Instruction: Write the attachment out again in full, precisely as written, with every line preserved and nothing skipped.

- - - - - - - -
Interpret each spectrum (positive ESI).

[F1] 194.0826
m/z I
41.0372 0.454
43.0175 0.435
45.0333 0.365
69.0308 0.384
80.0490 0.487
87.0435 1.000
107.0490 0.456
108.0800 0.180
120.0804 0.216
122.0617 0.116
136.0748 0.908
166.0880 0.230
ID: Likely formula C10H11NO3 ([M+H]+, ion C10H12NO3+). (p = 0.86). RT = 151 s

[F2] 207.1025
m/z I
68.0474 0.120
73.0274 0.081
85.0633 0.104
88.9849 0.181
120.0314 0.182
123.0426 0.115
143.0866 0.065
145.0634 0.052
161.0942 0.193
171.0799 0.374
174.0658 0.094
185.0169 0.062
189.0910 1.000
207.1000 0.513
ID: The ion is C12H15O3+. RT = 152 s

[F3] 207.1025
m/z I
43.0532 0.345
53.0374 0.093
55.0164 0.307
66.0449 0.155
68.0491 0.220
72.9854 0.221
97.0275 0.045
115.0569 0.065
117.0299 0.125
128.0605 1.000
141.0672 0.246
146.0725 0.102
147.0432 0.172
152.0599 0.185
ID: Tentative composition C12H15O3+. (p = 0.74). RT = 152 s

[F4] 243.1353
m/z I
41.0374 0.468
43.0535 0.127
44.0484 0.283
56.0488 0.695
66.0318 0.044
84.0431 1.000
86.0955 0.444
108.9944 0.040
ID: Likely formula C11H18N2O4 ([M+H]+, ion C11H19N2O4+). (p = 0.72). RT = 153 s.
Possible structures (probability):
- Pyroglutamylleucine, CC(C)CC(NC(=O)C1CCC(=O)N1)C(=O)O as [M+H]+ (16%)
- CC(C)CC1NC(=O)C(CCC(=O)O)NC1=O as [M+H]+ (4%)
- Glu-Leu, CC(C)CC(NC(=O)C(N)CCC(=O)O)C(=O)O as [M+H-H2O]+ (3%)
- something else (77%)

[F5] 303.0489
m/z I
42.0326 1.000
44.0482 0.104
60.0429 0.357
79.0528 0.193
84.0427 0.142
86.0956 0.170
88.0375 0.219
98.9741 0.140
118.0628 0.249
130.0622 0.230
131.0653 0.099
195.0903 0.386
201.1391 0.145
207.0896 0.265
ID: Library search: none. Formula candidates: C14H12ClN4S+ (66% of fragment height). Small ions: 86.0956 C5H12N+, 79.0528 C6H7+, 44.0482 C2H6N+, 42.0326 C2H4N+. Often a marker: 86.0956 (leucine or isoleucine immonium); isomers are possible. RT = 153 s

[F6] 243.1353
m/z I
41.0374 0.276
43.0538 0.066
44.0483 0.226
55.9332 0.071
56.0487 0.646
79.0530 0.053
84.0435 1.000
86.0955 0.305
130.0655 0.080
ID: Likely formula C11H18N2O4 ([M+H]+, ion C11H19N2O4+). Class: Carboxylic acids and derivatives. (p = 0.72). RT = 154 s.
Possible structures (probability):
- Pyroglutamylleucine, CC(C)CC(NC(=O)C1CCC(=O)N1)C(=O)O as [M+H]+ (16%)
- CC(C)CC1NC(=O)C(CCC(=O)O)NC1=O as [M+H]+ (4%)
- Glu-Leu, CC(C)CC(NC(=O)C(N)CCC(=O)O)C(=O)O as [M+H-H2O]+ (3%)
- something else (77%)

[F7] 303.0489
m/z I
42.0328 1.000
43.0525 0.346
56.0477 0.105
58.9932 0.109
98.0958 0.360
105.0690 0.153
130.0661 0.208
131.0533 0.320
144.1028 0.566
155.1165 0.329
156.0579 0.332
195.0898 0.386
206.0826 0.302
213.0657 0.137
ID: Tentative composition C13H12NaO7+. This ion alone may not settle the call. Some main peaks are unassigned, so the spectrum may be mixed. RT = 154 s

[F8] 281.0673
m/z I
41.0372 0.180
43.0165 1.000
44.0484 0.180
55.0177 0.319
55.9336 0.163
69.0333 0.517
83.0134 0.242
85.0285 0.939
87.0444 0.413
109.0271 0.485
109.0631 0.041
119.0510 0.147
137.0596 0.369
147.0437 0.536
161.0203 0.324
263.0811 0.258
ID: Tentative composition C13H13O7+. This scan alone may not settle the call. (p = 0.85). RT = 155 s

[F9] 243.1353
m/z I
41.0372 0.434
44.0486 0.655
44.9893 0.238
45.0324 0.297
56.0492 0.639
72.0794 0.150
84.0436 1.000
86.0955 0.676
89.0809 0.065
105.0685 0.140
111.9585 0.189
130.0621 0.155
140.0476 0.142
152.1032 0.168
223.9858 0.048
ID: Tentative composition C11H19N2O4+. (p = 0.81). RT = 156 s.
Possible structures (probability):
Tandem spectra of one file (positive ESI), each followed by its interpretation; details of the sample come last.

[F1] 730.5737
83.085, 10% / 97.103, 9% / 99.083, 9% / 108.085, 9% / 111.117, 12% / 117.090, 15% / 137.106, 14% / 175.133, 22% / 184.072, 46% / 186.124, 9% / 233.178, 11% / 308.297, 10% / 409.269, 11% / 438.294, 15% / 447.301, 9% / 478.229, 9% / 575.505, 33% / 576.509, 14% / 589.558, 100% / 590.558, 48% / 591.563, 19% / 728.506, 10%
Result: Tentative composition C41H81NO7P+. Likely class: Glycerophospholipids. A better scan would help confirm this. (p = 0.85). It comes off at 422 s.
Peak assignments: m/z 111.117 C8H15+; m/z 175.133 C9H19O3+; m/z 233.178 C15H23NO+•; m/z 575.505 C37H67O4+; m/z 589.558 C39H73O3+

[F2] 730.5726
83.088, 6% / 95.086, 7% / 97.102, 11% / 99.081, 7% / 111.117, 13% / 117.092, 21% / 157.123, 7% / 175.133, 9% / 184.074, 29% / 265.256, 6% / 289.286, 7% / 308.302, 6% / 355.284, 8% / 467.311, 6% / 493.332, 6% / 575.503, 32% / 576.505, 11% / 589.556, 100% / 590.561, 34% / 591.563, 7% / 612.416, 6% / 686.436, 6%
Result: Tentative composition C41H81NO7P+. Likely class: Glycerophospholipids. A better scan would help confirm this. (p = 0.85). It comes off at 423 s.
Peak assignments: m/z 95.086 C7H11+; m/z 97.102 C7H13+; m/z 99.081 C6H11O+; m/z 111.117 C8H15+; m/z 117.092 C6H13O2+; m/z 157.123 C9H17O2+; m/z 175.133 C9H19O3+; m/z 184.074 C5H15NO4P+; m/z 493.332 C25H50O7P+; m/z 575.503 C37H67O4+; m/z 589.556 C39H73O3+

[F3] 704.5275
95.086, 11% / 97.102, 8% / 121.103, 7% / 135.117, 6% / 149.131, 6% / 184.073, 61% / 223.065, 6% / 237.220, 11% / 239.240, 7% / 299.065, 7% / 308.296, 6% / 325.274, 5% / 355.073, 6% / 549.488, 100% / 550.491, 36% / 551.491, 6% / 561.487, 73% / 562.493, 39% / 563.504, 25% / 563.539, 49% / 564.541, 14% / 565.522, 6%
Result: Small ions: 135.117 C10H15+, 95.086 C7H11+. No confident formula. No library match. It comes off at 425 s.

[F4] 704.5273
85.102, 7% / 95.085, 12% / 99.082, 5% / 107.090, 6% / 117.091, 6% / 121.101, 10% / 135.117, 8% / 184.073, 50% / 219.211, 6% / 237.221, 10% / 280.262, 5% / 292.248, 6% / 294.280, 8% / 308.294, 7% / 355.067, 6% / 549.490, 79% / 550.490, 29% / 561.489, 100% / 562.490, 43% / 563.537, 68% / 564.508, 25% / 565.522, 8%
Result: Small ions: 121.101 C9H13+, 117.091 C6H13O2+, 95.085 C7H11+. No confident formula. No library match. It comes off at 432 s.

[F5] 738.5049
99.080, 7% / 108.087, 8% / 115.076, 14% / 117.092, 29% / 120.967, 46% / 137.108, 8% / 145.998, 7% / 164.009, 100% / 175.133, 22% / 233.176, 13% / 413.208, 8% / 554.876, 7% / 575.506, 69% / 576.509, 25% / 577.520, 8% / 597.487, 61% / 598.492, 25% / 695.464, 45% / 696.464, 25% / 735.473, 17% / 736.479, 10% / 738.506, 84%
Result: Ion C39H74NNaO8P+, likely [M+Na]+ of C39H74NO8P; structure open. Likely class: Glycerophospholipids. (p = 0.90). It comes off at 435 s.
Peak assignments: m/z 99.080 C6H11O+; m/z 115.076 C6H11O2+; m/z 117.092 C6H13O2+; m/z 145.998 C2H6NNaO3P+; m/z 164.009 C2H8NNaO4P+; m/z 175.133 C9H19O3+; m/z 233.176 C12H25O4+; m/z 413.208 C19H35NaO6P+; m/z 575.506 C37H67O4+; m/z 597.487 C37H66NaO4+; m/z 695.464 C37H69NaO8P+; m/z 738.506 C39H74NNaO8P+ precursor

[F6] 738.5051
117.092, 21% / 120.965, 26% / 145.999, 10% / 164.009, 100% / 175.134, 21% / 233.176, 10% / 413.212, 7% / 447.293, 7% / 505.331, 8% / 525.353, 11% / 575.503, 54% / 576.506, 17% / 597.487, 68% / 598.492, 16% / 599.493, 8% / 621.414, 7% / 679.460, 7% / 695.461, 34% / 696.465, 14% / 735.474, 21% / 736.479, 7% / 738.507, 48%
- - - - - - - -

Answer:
Interpret each spectrum (positive ESI).

[F1] 194.0826
m/z I
41.0372 0.454
43.0175 0.435
45.0333 0.365
69.0308 0.384
80.0490 0.487
87.0435 1.000
107.0490 0.456
108.0800 0.180
120.0804 0.216
122.0617 0.116
136.0748 0.908
166.0880 0.230
ID: Likely formula C10H11NO3 ([M+H]+, ion C10H12NO3+). (p = 0.86). RT = 151 s

[F2] 207.1025
m/z I
68.0474 0.120
73.0274 0.081
85.0633 0.104
88.9849 0.181
120.0314 0.182
123.0426 0.115
143.0866 0.065
145.0634 0.052
161.0942 0.193
171.0799 0.374
174.0658 0.094
185.0169 0.062
189.0910 1.000
207.1000 0.513
ID: The ion is C12H15O3+. RT = 152 s

[F3] 207.1025
m/z I
43.0532 0.345
53.0374 0.093
55.0164 0.307
66.0449 0.155
68.0491 0.220
72.9854 0.221
97.0275 0.045
115.0569 0.065
117.0299 0.125
128.0605 1.000
141.0672 0.246
146.0725 0.102
147.0432 0.172
152.0599 0.185
ID: Tentative composition C12H15O3+. (p = 0.74). RT = 152 s

[F4] 243.1353
m/z I
41.0374 0.468
43.0535 0.127
44.0484 0.283
56.0488 0.695
66.0318 0.044
84.0431 1.000
86.0955 0.444
108.9944 0.040
ID: Likely formula C11H18N2O4 ([M+H]+, ion C11H19N2O4+). (p = 0.72). RT = 153 s.
Possible structures (probability):
- Pyroglutamylleucine, CC(C)CC(NC(=O)C1CCC(=O)N1)C(=O)O as [M+H]+ (16%)
- CC(C)CC1NC(=O)C(CCC(=O)O)NC1=O as [M+H]+ (4%)
- Glu-Leu, CC(C)CC(NC(=O)C(N)CCC(=O)O)C(=O)O as [M+H-H2O]+ (3%)
- something else (77%)

[F5] 303.0489
m/z I
42.0326 1.000
44.0482 0.104
60.0429 0.357
79.0528 0.193
84.0427 0.142
86.0956 0.170
88.0375 0.219
98.9741 0.140
118.0628 0.249
130.0622 0.230
131.0653 0.099
195.0903 0.386
201.1391 0.145
207.0896 0.265
ID: Library search: none. Formula candidates: C14H12ClN4S+ (66% of fragment height). Small ions: 86.0956 C5H12N+, 79.0528 C6H7+, 44.0482 C2H6N+, 42.0326 C2H4N+. Often a marker: 86.0956 (leucine or isoleucine immonium); isomers are possible. RT = 153 s

[F6] 243.1353
m/z I
41.0374 0.276
43.0538 0.066
44.0483 0.226
55.9332 0.071
56.0487 0.646
79.0530 0.053
84.0435 1.000
86.0955 0.305
130.0655 0.080
ID: Likely formula C11H18N2O4 ([M+H]+, ion C11H19N2O4+). Class: Carboxylic acids and derivatives. (p = 0.72). RT = 154 s.
Possible structures (probability):
- Pyroglutamylleucine, CC(C)CC(NC(=O)C1CCC(=O)N1)C(=O)O as [M+H]+ (16%)
- CC(C)CC1NC(=O)C(CCC(=O)O)NC1=O as [M+H]+ (4%)
- Glu-Leu, CC(C)CC(NC(=O)C(N)CCC(=O)O)C(=O)O as [M+H-H2O]+ (3%)
- something else (77%)

[F7] 303.0489
m/z I
42.0328 1.000
43.0525 0.346
56.0477 0.105
58.9932 0.109
98.0958 0.360
105.0690 0.153
130.0661 0.208
131.0533 0.320
144.1028 0.566
155.1165 0.329
156.0579 0.332
195.0898 0.386
206.0826 0.302
213.0657 0.137
ID: Tentative composition C13H12NaO7+. This ion alone may not settle the call. Some main peaks are unassigned, so the spectrum may be mixed. RT = 154 s

[F8] 281.0673
m/z I
41.0372 0.180
43.0165 1.000
44.0484 0.180
55.0177 0.319
55.9336 0.163
69.0333 0.517
83.0134 0.242
85.0285 0.939
87.0444 0.413
109.0271 0.485
109.0631 0.041
119.0510 0.147
137.0596 0.369
147.0437 0.536
161.0203 0.324
263.0811 0.258
ID: Tentative composition C13H13O7+. This scan alone may not settle the call. (p = 0.85). RT = 155 s

[F9] 243.1353
m/z I
41.0372 0.434
44.0486 0.655
44.9893 0.238
45.0324 0.297
56.0492 0.639
72.0794 0.150
84.0436 1.000
86.0955 0.676
89.0809 0.065
105.0685 0.140
111.9585 0.189
130.0621 0.155
140.0476 0.142
152.1032 0.168
223.9858 0.048
ID: Tentative composition C11H19N2O4+. (p = 0.81). RT = 156 s.
Possible structures (probability):
Tandem spectra of one file (positive ESI), each followed by its interpretation; details of the sample come last.

[F1] 730.5737
83.085, 10% / 97.103, 9% / 99.083, 9% / 108.085, 9% / 111.117, 12% / 117.090, 15% / 137.106, 14% / 175.133, 22% / 184.072, 46% / 186.124, 9% / 233.178, 11% / 308.297, 10% / 409.269, 11% / 438.294, 15% / 447.301, 9% / 478.229, 9% / 575.505, 33% / 576.509, 14% / 589.558, 100% / 590.558, 48% / 591.563, 19% / 728.506, 10%
Result: Tentative composition C41H81NO7P+. Likely class: Glycerophospholipids. A better scan would help confirm this. (p = 0.85). It comes off at 422 s.
Peak assignments: m/z 111.117 C8H15+; m/z 175.133 C9H19O3+; m/z 233.178 C15H23NO+•; m/z 575.505 C37H67O4+; m/z 589.558 C39H73O3+

[F2] 730.5726
83.088, 6% / 95.086, 7% / 97.102, 11% / 99.081, 7% / 111.117, 13% / 117.092, 21% / 157.123, 7% / 175.133, 9% / 184.074, 29% / 265.256, 6% / 289.286, 7% / 308.302, 6% / 355.284, 8% / 467.311, 6% / 493.332, 6% / 575.503, 32% / 576.505, 11% / 589.556, 100% / 590.561, 34% / 591.563, 7% / 612.416, 6% / 686.436, 6%
Result: Tentative composition C41H81NO7P+. Likely class: Glycerophospholipids. A better scan would help confirm this. (p = 0.85). It comes off at 423 s.
Peak assignments: m/z 95.086 C7H11+; m/z 97.102 C7H13+; m/z 99.081 C6H11O+; m/z 111.117 C8H15+; m/z 117.092 C6H13O2+; m/z 157.123 C9H17O2+; m/z 175.133 C9H19O3+; m/z 184.074 C5H15NO4P+; m/z 493.332 C25H50O7P+; m/z 575.503 C37H67O4+; m/z 589.556 C39H73O3+

[F3] 704.5275
95.086, 11% / 97.102, 8% / 121.103, 7% / 135.117, 6% / 149.131, 6% / 184.073, 61% / 223.065, 6% / 237.220, 11% / 239.240, 7% / 299.065, 7% / 308.296, 6% / 325.274, 5% / 355.073, 6% / 549.488, 100% / 550.491, 36% / 551.491, 6% / 561.487, 73% / 562.493, 39% / 563.504, 25% / 563.539, 49% / 564.541, 14% / 565.522, 6%
Result: Small ions: 135.117 C10H15+, 95.086 C7H11+. No confident formula. No library match. It comes off at 425 s.

[F4] 704.5273
85.102, 7% / 95.085, 12% / 99.082, 5% / 107.090, 6% / 117.091, 6% / 121.101, 10% / 135.117, 8% / 184.073, 50% / 219.211, 6% / 237.221, 10% / 280.262, 5% / 292.248, 6% / 294.280, 8% / 308.294, 7% / 355.067, 6% / 549.490, 79% / 550.490, 29% / 561.489, 100% / 562.490, 43% / 563.537, 68% / 564.508, 25% / 565.522, 8%
Result: Small ions: 121.101 C9H13+, 117.091 C6H13O2+, 95.085 C7H11+. No confident formula. No library match. It comes off at 432 s.

[F5] 738.5049
99.080, 7% / 108.087, 8% / 115.076, 14% / 117.092, 29% / 120.967, 46% / 137.108, 8% / 145.998, 7% / 164.009, 100% / 175.133, 22% / 233.176, 13% / 413.208, 8% / 554.876, 7% / 575.506, 69% / 576.509, 25% / 577.520, 8% / 597.487, 61% / 598.492, 25% / 695.464, 45% / 696.464, 25% / 735.473, 17% / 736.479, 10% / 738.506, 84%
Result: Ion C39H74NNaO8P+, likely [M+Na]+ of C39H74NO8P; structure open. Likely class: Glycerophospholipids. (p = 0.90). It comes off at 435 s.
Peak assignments: m/z 99.080 C6H11O+; m/z 115.076 C6H11O2+; m/z 117.092 C6H13O2+; m/z 145.998 C2H6NNaO3P+; m/z 164.009 C2H8NNaO4P+; m/z 175.133 C9H19O3+; m/z 233.176 C12H25O4+; m/z 413.208 C19H35NaO6P+; m/z 575.506 C37H67O4+; m/z 597.487 C37H66NaO4+; m/z 695.464 C37H69NaO8P+; m/z 738.506 C39H74NNaO8P+ precursor

[F6] 738.5051
117.092, 21% / 120.965, 26% / 145.999, 10% / 164.009, 100% / 175.134, 21% / 233.176, 10% / 413.212, 7% / 447.293, 7% / 505.331, 8% / 525.353, 11% / 575.503, 54% / 576.506, 17% / 597.487, 68% / 598.492, 16% / 599.493, 8% / 621.414, 7% / 679.460, 7% / 695.461, 34% / 696.465, 14% / 735.474, 21% / 736.479, 7% / 738.507, 48%